In a new study, researchers found that women who sleep poorly tend to overeat and consume a lower-quality diet.
The findings provide new insight into how poor sleep quality can increase the risk of heart disease and obesity and points to possible interventions for improving women’s heart health.
The research was conducted by a team at Columbia University Irving Medical Center.
Previous studies have shown that people who get less sleep are more likely to develop obesity, type 2 diabetes, and heart disease—and that the relationship may be partially explained by diet.
But these studies were narrowly focused on specific foods or nutrients (i.e., fish, sweets, or saturated fat) or only measured sleep duration, not sleep quality.
The new study was designed to get a more comprehensive picture in women by examining associations between overall diet quality and multiple aspects of sleep quality.
The researchers analyzed the sleep and eating habits of an ethnically diverse group of 495 women, ages 20 to 76. The study looked at sleep quality, the time it took to fall asleep, and insomnia.
The women also reported on the types and amounts of foods they typically eat throughout the year, allowing researchers to measure their typical dietary patterns.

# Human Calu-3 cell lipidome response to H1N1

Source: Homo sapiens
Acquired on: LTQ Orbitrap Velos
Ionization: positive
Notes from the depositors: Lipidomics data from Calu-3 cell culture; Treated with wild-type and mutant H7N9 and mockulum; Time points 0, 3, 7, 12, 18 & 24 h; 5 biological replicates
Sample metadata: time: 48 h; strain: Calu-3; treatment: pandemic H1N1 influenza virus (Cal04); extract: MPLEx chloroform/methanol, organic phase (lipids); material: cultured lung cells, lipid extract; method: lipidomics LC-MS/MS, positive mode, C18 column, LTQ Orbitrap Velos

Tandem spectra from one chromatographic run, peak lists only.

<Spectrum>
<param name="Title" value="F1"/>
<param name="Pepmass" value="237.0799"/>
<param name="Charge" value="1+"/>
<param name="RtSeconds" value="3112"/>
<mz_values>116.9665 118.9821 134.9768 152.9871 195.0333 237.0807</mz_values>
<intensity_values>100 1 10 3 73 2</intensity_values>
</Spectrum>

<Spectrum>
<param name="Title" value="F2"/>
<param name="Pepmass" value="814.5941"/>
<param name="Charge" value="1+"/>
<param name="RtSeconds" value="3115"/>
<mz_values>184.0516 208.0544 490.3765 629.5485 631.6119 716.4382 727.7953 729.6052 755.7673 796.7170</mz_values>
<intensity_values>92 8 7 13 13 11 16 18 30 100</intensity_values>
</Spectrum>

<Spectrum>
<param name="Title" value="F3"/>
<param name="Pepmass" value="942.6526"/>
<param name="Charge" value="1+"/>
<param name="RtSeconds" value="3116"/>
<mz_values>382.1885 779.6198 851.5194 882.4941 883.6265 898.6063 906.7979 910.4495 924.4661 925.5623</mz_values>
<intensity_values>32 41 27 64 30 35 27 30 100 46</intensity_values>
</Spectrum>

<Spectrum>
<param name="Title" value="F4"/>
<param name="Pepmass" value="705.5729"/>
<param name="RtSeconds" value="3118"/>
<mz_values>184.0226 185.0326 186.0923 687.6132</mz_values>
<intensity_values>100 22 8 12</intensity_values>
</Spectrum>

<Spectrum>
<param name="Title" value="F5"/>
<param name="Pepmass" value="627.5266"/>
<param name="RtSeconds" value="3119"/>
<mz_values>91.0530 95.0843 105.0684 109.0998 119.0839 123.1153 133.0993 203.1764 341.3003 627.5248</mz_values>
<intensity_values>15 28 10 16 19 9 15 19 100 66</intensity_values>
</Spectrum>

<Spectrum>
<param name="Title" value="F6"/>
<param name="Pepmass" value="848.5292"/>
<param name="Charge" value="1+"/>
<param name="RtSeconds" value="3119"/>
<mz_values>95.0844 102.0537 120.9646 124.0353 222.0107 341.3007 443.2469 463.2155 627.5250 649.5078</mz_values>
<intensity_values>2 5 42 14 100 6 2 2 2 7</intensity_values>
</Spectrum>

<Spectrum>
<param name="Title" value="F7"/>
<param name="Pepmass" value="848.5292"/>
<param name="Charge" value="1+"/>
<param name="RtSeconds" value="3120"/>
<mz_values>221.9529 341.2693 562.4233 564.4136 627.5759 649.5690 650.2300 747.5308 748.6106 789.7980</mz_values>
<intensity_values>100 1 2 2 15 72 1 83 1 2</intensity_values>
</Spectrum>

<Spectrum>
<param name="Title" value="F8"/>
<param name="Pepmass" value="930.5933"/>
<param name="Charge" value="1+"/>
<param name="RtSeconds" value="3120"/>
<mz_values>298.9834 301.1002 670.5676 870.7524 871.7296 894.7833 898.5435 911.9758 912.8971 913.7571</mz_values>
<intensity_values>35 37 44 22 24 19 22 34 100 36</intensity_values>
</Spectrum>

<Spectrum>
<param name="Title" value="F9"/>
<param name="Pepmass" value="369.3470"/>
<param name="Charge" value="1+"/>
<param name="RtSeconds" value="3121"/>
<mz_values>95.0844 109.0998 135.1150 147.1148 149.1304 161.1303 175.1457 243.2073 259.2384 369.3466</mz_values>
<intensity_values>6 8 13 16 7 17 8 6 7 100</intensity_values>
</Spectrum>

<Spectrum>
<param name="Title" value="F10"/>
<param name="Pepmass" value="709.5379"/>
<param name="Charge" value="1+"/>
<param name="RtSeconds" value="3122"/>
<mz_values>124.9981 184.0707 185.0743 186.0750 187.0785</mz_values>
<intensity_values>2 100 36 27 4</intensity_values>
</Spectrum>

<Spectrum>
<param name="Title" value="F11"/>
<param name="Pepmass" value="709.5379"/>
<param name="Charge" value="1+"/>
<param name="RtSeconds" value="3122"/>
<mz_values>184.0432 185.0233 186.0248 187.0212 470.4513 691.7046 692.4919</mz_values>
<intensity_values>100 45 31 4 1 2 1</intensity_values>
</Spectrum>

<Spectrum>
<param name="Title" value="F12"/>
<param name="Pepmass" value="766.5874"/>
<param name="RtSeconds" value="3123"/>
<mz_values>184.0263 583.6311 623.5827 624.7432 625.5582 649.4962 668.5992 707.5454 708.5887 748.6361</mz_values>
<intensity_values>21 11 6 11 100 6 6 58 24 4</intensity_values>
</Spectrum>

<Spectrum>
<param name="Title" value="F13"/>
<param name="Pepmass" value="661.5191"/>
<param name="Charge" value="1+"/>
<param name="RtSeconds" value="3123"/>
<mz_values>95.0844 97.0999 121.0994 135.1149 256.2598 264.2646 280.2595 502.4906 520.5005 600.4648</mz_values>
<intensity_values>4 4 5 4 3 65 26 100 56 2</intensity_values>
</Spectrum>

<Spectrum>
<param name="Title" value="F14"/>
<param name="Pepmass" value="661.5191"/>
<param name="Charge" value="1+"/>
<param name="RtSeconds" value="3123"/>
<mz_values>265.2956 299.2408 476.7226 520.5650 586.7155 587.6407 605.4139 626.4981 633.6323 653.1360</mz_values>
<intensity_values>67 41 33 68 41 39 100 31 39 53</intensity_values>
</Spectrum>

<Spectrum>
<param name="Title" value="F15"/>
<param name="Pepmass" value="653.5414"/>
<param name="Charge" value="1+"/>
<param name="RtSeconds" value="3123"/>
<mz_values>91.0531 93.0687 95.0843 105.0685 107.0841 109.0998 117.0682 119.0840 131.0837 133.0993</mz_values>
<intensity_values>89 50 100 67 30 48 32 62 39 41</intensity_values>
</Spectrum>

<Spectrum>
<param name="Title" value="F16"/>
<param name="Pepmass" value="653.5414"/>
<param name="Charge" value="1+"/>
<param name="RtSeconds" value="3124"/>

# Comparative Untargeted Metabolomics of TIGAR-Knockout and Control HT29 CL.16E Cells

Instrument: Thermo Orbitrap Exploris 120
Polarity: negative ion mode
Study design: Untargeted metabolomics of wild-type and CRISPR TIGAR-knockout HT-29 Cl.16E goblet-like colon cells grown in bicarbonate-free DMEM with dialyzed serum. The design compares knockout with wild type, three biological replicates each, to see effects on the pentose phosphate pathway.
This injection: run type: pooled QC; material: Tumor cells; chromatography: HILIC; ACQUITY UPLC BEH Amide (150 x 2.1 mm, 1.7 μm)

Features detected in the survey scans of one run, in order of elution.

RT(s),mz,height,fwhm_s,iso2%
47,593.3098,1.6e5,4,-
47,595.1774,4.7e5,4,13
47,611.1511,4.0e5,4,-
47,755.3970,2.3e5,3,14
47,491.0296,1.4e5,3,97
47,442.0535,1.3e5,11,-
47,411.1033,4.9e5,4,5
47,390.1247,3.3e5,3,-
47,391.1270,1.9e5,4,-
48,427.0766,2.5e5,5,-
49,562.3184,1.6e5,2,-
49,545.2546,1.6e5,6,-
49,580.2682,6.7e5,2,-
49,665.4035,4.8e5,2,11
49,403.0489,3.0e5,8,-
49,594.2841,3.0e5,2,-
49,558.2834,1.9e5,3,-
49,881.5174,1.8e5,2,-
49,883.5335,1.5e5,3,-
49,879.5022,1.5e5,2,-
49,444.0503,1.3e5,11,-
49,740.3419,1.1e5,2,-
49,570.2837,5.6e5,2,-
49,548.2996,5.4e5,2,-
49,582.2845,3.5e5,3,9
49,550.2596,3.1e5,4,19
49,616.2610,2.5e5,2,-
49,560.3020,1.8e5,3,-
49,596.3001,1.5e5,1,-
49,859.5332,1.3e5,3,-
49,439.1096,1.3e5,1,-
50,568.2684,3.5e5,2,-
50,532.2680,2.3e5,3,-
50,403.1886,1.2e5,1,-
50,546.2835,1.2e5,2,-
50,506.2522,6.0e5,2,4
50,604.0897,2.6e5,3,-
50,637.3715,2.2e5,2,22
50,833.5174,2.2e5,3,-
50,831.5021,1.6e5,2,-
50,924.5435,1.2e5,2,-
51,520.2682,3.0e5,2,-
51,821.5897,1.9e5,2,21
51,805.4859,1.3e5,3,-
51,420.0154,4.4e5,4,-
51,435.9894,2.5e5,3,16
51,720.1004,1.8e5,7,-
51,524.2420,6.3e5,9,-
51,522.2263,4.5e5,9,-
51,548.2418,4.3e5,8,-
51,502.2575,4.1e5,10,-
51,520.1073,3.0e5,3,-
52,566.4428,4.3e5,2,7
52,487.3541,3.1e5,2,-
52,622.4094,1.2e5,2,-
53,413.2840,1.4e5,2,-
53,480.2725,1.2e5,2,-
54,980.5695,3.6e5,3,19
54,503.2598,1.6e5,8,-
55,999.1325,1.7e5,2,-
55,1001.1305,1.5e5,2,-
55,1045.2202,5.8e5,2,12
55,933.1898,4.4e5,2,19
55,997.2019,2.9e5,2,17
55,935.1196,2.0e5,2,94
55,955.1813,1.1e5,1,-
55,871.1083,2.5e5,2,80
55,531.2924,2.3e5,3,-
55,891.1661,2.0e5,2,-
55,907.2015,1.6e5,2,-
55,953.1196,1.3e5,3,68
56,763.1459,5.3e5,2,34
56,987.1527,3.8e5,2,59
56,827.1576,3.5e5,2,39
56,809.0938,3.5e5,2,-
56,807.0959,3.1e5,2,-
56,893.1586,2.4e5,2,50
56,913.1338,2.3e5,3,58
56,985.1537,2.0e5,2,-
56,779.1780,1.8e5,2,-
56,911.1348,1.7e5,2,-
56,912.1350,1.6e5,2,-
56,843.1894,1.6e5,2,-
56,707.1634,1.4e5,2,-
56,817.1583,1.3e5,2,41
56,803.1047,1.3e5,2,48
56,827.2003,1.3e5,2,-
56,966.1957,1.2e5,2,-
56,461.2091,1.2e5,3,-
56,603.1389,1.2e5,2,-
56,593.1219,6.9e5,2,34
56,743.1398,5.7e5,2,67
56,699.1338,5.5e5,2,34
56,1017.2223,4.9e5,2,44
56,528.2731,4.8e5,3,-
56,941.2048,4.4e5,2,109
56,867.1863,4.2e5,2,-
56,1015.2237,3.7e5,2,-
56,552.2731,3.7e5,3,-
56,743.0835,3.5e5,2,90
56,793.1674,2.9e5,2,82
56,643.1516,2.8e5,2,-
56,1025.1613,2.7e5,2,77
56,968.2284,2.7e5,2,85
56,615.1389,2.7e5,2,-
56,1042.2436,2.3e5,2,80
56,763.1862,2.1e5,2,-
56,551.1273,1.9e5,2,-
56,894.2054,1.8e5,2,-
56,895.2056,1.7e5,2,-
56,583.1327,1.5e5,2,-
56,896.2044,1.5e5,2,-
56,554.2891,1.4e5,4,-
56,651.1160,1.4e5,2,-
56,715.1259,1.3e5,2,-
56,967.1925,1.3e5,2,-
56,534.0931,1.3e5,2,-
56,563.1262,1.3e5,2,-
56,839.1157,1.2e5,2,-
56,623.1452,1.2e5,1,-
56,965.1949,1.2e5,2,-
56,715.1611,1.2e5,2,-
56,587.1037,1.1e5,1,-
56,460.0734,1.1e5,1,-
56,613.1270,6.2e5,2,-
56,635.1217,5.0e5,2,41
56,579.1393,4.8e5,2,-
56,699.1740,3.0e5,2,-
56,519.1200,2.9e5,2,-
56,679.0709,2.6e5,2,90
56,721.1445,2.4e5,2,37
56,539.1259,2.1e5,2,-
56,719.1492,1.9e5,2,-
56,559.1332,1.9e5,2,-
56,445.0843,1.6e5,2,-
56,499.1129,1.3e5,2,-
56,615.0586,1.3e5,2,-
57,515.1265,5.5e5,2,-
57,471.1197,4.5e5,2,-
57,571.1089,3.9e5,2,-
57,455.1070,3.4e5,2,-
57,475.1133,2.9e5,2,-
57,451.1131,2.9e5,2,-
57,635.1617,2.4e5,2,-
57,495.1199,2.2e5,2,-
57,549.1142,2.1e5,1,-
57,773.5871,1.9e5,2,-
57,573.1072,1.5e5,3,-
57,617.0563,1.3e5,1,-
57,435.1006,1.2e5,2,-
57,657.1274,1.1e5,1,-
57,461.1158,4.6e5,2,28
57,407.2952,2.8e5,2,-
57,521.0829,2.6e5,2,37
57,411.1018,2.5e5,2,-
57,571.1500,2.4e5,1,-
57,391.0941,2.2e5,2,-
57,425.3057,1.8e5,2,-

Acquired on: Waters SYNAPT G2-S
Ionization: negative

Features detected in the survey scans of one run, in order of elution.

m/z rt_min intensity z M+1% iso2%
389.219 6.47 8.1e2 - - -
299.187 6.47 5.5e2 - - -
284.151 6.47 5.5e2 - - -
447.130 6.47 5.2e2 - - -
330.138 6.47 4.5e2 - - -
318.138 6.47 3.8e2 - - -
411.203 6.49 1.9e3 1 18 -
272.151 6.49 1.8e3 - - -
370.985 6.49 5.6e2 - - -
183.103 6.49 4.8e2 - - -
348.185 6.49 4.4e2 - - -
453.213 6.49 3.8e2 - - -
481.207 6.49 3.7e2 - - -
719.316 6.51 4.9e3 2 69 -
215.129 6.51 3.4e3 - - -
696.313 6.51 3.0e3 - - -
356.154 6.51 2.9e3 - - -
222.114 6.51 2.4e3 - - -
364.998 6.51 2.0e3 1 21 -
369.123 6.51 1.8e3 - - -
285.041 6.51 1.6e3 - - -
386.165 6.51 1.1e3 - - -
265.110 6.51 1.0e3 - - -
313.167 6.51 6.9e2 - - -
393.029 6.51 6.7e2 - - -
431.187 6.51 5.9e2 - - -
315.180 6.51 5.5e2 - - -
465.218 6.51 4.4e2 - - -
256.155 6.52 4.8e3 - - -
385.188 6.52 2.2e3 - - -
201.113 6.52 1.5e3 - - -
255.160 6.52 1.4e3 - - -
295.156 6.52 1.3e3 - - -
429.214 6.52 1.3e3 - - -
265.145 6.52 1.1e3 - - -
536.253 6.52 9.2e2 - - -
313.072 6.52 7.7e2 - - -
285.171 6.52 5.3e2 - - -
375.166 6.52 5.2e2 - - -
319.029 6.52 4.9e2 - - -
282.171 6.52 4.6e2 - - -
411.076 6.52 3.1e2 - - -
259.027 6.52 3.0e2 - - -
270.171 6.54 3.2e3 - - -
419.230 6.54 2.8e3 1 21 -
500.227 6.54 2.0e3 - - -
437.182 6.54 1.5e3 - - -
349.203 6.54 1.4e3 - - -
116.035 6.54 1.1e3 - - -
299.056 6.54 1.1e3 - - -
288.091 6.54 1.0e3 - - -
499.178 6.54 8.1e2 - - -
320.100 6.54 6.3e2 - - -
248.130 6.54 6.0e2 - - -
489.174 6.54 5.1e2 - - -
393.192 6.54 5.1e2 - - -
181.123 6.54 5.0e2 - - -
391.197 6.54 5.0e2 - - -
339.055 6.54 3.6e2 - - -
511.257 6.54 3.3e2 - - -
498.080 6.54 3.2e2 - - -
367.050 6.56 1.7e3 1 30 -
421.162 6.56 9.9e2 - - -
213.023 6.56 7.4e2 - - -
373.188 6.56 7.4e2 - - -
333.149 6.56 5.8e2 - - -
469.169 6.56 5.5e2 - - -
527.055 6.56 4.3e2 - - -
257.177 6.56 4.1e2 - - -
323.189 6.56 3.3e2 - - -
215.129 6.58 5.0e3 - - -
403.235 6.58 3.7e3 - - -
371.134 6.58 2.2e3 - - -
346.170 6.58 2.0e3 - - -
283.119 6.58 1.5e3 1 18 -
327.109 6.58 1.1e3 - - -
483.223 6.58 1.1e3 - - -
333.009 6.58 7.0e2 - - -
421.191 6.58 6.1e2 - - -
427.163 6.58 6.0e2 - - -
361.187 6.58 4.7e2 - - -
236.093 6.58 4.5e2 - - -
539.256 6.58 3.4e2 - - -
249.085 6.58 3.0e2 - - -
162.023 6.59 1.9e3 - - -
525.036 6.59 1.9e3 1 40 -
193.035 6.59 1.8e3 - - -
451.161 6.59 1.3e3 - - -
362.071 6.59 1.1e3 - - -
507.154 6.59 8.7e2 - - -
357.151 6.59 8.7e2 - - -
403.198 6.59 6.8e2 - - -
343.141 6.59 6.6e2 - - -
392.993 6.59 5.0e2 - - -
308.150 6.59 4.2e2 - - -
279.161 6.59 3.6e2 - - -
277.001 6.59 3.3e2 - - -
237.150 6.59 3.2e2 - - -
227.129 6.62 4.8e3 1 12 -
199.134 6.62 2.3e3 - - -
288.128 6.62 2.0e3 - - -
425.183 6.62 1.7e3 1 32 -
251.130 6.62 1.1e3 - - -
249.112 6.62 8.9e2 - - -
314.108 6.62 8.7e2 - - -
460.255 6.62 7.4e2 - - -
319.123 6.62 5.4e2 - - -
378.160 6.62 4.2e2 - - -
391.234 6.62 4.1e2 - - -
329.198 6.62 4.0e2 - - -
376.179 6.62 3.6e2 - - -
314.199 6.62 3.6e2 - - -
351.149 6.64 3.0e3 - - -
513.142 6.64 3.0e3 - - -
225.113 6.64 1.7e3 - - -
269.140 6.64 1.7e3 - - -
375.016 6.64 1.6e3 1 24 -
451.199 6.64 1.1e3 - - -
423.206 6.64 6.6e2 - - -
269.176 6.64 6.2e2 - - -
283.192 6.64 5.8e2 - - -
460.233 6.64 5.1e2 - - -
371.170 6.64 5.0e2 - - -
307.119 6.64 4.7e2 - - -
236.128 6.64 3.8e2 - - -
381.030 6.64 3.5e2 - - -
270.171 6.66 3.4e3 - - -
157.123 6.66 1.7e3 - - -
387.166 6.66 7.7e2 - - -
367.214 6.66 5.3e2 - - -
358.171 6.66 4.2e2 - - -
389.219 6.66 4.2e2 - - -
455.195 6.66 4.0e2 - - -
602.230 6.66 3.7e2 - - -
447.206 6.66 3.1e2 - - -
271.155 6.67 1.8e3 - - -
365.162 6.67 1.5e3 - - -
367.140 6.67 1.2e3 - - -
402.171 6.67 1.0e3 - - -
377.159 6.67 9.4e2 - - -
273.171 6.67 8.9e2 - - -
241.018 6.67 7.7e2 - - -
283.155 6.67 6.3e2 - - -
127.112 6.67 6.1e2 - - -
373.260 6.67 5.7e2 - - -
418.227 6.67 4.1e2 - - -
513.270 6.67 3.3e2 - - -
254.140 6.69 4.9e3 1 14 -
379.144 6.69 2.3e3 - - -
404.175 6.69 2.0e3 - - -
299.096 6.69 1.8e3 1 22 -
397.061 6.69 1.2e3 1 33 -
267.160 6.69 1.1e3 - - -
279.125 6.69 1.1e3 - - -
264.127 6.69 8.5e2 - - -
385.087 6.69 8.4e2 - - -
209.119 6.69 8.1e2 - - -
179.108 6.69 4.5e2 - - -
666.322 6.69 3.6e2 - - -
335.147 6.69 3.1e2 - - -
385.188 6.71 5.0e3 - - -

Similar to previous studies of sleep and diet, the study found that those with worse overall sleep quality consumed more of the added sugars associated with obesity and diabetes.
Women who took longer to fall asleep had higher caloric intake and ate more food by weight.
And women with more severe insomnia symptoms consumed more food by weight and fewer unsaturated fats than women with milder insomnia.
The team says poor sleep quality may lead to excessive food and calorie intake by stimulating hunger signals or suppressing signals of fullness.
Fullness is largely affected by the weight or volume of food consumed, and it could be that women with insomnia consume a greater amount of food in an effort to feel full.
However, it’s also possible that a poor diet has a negative impact on women’s sleep quality.
Eating more could also cause gastrointestinal discomfort, for instance, making it harder to fall asleep or remain asleep.
The team says given that poor diet and overeating may lead to obesity—a well-established risk factor for heart disease—future studies should test whether therapies that improve sleep quality can promote cardiometabolic health in women.
One author of the study is Brooke Aggarwal, EdD, an assistant professor of medical sciences.
The study is published in the Journal of American Heart Association.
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